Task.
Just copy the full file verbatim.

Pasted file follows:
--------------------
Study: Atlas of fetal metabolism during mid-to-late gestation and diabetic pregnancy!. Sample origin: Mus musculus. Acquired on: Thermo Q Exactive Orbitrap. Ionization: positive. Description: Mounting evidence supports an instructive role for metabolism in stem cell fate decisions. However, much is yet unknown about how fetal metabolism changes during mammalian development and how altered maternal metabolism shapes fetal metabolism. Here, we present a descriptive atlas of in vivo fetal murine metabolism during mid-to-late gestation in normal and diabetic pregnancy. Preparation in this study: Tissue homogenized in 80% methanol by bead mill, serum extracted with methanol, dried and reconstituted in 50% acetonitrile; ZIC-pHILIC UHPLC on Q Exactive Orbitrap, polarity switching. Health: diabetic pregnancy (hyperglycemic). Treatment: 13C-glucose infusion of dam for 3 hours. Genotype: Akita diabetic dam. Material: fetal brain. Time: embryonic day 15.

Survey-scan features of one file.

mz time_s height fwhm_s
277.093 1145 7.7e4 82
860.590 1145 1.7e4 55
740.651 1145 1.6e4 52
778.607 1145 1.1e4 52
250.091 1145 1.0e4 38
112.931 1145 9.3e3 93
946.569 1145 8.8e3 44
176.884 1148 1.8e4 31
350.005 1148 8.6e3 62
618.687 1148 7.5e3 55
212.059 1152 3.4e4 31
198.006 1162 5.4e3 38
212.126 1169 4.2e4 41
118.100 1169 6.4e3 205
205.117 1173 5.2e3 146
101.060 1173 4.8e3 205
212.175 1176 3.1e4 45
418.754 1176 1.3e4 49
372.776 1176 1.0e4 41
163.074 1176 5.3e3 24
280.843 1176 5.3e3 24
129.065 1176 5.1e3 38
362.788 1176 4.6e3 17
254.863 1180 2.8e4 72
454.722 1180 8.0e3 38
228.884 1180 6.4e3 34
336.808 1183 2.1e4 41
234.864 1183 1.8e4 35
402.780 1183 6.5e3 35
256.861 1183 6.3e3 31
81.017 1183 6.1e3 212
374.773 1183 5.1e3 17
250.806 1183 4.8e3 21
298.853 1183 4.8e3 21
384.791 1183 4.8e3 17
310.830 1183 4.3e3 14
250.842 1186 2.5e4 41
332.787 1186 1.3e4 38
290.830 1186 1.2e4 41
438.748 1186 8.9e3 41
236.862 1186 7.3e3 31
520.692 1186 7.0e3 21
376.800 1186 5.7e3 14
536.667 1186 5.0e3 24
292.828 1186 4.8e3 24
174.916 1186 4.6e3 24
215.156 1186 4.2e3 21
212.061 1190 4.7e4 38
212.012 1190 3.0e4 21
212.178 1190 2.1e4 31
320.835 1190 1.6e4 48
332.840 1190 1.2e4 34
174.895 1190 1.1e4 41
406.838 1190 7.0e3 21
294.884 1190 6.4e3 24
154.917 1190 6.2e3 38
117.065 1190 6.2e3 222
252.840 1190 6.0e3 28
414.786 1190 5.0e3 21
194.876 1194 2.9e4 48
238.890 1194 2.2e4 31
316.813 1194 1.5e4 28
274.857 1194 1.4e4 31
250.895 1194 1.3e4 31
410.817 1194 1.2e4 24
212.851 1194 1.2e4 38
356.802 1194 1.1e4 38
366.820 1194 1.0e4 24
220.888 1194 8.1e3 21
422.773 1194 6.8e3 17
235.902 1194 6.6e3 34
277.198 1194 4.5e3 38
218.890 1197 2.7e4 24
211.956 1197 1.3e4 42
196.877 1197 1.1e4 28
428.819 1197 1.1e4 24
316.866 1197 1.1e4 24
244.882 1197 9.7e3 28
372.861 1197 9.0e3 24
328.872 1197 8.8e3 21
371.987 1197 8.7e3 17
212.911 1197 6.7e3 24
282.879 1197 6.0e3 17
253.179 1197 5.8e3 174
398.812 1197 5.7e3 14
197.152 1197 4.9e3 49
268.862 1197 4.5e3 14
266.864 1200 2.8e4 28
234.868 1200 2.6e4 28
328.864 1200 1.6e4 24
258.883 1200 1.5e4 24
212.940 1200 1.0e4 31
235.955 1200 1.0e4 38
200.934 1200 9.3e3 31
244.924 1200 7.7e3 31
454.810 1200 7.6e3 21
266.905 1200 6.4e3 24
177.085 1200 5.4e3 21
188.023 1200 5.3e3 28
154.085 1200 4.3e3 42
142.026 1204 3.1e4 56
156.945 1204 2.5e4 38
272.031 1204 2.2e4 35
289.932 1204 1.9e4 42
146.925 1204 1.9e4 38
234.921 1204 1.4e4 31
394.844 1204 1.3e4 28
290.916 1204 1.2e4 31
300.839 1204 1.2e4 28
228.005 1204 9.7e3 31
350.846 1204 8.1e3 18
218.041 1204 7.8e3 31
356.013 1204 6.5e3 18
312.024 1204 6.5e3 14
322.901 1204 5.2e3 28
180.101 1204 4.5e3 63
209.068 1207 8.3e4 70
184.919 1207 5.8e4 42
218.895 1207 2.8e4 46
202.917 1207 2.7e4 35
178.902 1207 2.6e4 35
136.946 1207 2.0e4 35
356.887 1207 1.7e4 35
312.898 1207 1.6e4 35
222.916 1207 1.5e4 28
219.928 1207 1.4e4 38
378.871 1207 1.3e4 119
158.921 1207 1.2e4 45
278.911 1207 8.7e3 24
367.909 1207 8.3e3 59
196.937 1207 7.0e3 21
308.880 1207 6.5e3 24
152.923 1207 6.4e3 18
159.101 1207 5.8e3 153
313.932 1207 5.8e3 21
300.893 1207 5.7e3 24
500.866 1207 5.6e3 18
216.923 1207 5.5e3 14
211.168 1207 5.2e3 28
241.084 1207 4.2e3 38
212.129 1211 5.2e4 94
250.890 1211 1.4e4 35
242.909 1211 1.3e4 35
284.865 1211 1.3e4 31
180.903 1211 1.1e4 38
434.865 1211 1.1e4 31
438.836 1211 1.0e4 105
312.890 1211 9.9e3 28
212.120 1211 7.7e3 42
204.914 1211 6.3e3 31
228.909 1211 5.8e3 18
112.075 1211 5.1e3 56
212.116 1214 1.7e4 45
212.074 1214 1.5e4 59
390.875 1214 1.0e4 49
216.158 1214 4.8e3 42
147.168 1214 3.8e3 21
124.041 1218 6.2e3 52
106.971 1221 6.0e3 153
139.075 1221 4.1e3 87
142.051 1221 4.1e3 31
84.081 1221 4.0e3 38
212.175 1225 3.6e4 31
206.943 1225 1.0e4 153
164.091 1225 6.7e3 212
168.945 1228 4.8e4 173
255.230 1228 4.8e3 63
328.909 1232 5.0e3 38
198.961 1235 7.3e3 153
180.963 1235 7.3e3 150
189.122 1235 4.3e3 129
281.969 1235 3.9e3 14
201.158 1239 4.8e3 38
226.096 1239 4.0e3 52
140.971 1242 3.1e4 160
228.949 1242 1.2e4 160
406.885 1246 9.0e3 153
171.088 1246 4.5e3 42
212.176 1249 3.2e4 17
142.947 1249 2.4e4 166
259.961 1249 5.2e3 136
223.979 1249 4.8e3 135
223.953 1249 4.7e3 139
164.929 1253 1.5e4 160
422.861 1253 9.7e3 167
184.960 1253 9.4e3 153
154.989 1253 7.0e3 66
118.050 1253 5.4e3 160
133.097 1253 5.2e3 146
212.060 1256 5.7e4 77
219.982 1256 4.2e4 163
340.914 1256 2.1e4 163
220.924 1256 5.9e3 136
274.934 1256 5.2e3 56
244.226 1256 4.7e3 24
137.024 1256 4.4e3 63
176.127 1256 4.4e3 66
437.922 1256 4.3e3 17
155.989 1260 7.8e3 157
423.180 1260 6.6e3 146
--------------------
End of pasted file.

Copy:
Study: Atlas of fetal metabolism during mid-to-late gestation and diabetic pregnancy!. Sample origin: Mus musculus. Acquired on: Thermo Q Exactive Orbitrap. Ionization: positive. Description: Mounting evidence supports an instructive role for metabolism in stem cell fate decisions. However, much is yet unknown about how fetal metabolism changes during mammalian development and how altered maternal metabolism shapes fetal metabolism. Here, we present a descriptive atlas of in vivo fetal murine metabolism during mid-to-late gestation in normal and diabetic pregnancy. Preparation in this study: Tissue homogenized in 80% methanol by bead mill, serum extracted with methanol, dried and reconstituted in 50% acetonitrile; ZIC-pHILIC UHPLC on Q Exactive Orbitrap, polarity switching. Health: diabetic pregnancy (hyperglycemic). Treatment: 13C-glucose infusion of dam for 3 hours. Genotype: Akita diabetic dam. Material: fetal brain. Time: embryonic day 15.

Survey-scan features of one file.

mz time_s height fwhm_s
277.093 1145 7.7e4 82
860.590 1145 1.7e4 55
740.651 1145 1.6e4 52
778.607 1145 1.1e4 52
250.091 1145 1.0e4 38
112.931 1145 9.3e3 93
946.569 1145 8.8e3 44
176.884 1148 1.8e4 31
350.005 1148 8.6e3 62
618.687 1148 7.5e3 55
212.059 1152 3.4e4 31
198.006 1162 5.4e3 38
212.126 1169 4.2e4 41
118.100 1169 6.4e3 205
205.117 1173 5.2e3 146
101.060 1173 4.8e3 205
212.175 1176 3.1e4 45
418.754 1176 1.3e4 49
372.776 1176 1.0e4 41
163.074 1176 5.3e3 24
280.843 1176 5.3e3 24
129.065 1176 5.1e3 38
362.788 1176 4.6e3 17
254.863 1180 2.8e4 72
454.722 1180 8.0e3 38
228.884 1180 6.4e3 34
336.808 1183 2.1e4 41
234.864 1183 1.8e4 35
402.780 1183 6.5e3 35
256.861 1183 6.3e3 31
81.017 1183 6.1e3 212
374.773 1183 5.1e3 17
250.806 1183 4.8e3 21
298.853 1183 4.8e3 21
384.791 1183 4.8e3 17
310.830 1183 4.3e3 14
250.842 1186 2.5e4 41
332.787 1186 1.3e4 38
290.830 1186 1.2e4 41
438.748 1186 8.9e3 41
236.862 1186 7.3e3 31
520.692 1186 7.0e3 21
376.800 1186 5.7e3 14
536.667 1186 5.0e3 24
292.828 1186 4.8e3 24
174.916 1186 4.6e3 24
215.156 1186 4.2e3 21
212.061 1190 4.7e4 38
212.012 1190 3.0e4 21
212.178 1190 2.1e4 31
320.835 1190 1.6e4 48
332.840 1190 1.2e4 34
174.895 1190 1.1e4 41
406.838 1190 7.0e3 21
294.884 1190 6.4e3 24
154.917 1190 6.2e3 38
117.065 1190 6.2e3 222
252.840 1190 6.0e3 28
414.786 1190 5.0e3 21
194.876 1194 2.9e4 48
238.890 1194 2.2e4 31
316.813 1194 1.5e4 28
274.857 1194 1.4e4 31
250.895 1194 1.3e4 31
410.817 1194 1.2e4 24
212.851 1194 1.2e4 38
356.802 1194 1.1e4 38
366.820 1194 1.0e4 24
220.888 1194 8.1e3 21
422.773 1194 6.8e3 17
235.902 1194 6.6e3 34
277.198 1194 4.5e3 38
218.890 1197 2.7e4 24
211.956 1197 1.3e4 42
196.877 1197 1.1e4 28
428.819 1197 1.1e4 24
316.866 1197 1.1e4 24
244.882 1197 9.7e3 28
372.861 1197 9.0e3 24
328.872 1197 8.8e3 21
371.987 1197 8.7e3 17
212.911 1197 6.7e3 24
282.879 1197 6.0e3 17
253.179 1197 5.8e3 174
398.812 1197 5.7e3 14
197.152 1197 4.9e3 49
268.862 1197 4.5e3 14
266.864 1200 2.8e4 28
234.868 1200 2.6e4 28
328.864 1200 1.6e4 24
258.883 1200 1.5e4 24
212.940 1200 1.0e4 31
235.955 1200 1.0e4 38
200.934 1200 9.3e3 31
244.924 1200 7.7e3 31
454.810 1200 7.6e3 21
266.905 1200 6.4e3 24
177.085 1200 5.4e3 21
188.023 1200 5.3e3 28
154.085 1200 4.3e3 42
142.026 1204 3.1e4 56
156.945 1204 2.5e4 38
272.031 1204 2.2e4 35
289.932 1204 1.9e4 42
146.925 1204 1.9e4 38
234.921 1204 1.4e4 31
394.844 1204 1.3e4 28
290.916 1204 1.2e4 31
300.839 1204 1.2e4 28
228.005 1204 9.7e3 31
350.846 1204 8.1e3 18
218.041 1204 7.8e3 31
356.013 1204 6.5e3 18
312.024 1204 6.5e3 14
322.901 1204 5.2e3 28
180.101 1204 4.5e3 63
209.068 1207 8.3e4 70
184.919 1207 5.8e4 42
218.895 1207 2.8e4 46
202.917 1207 2.7e4 35
178.902 1207 2.6e4 35
136.946 1207 2.0e4 35
356.887 1207 1.7e4 35
312.898 1207 1.6e4 35
222.916 1207 1.5e4 28
219.928 1207 1.4e4 38
378.871 1207 1.3e4 119
158.921 1207 1.2e4 45
278.911 1207 8.7e3 24
367.909 1207 8.3e3 59
196.937 1207 7.0e3 21
308.880 1207 6.5e3 24
152.923 1207 6.4e3 18
159.101 1207 5.8e3 153
313.932 1207 5.8e3 21
300.893 1207 5.7e3 24
500.866 1207 5.6e3 18
216.923 1207 5.5e3 14
211.168 1207 5.2e3 28
241.084 1207 4.2e3 38
212.129 1211 5.2e4 94
250.890 1211 1.4e4 35
242.909 1211 1.3e4 35
284.865 1211 1.3e4 31
180.903 1211 1.1e4 38
434.865 1211 1.1e4 31
438.836 1211 1.0e4 105
312.890 1211 9.9e3 28
212.120 1211 7.7e3 42
204.914 1211 6.3e3 31
228.909 1211 5.8e3 18
112.075 1211 5.1e3 56
212.116 1214 1.7e4 45
212.074 1214 1.5e4 59
390.875 1214 1.0e4 49
216.158 1214 4.8e3 42
147.168 1214 3.8e3 21
124.041 1218 6.2e3 52
106.971 1221 6.0e3 153
139.075 1221 4.1e3 87
142.051 1221 4.1e3 31
84.081 1221 4.0e3 38
212.175 1225 3.6e4 31
206.943 1225 1.0e4 153
164.091 1225 6.7e3 212
168.945 1228 4.8e4 173
255.230 1228 4.8e3 63
328.909 1232 5.0e3 38
198.961 1235 7.3e3 153
180.963 1235 7.3e3 150
189.122 1235 4.3e3 129
281.969 1235 3.9e3 14
201.158 1239 4.8e3 38
226.096 1239 4.0e3 52
140.971 1242 3.1e4 160
228.949 1242 1.2e4 160
406.885 1246 9.0e3 153
171.088 1246 4.5e3 42
212.176 1249 3.2e4 17
142.947 1249 2.4e4 166
259.961 1249 5.2e3 136
223.979 1249 4.8e3 135
223.953 1249 4.7e3 139
164.929 1253 1.5e4 160
422.861 1253 9.7e3 167
184.960 1253 9.4e3 153
154.989 1253 7.0e3 66
118.050 1253 5.4e3 160
133.097 1253 5.2e3 146
212.060 1256 5.7e4 77
219.982 1256 4.2e4 163
340.914 1256 2.1e4 163
220.924 1256 5.9e3 136
274.934 1256 5.2e3 56
244.226 1256 4.7e3 24
137.024 1256 4.4e3 63
176.127 1256 4.4e3 66
437.922 1256 4.3e3 17
155.989 1260 7.8e3 157
423.180 1260 6.6e3 146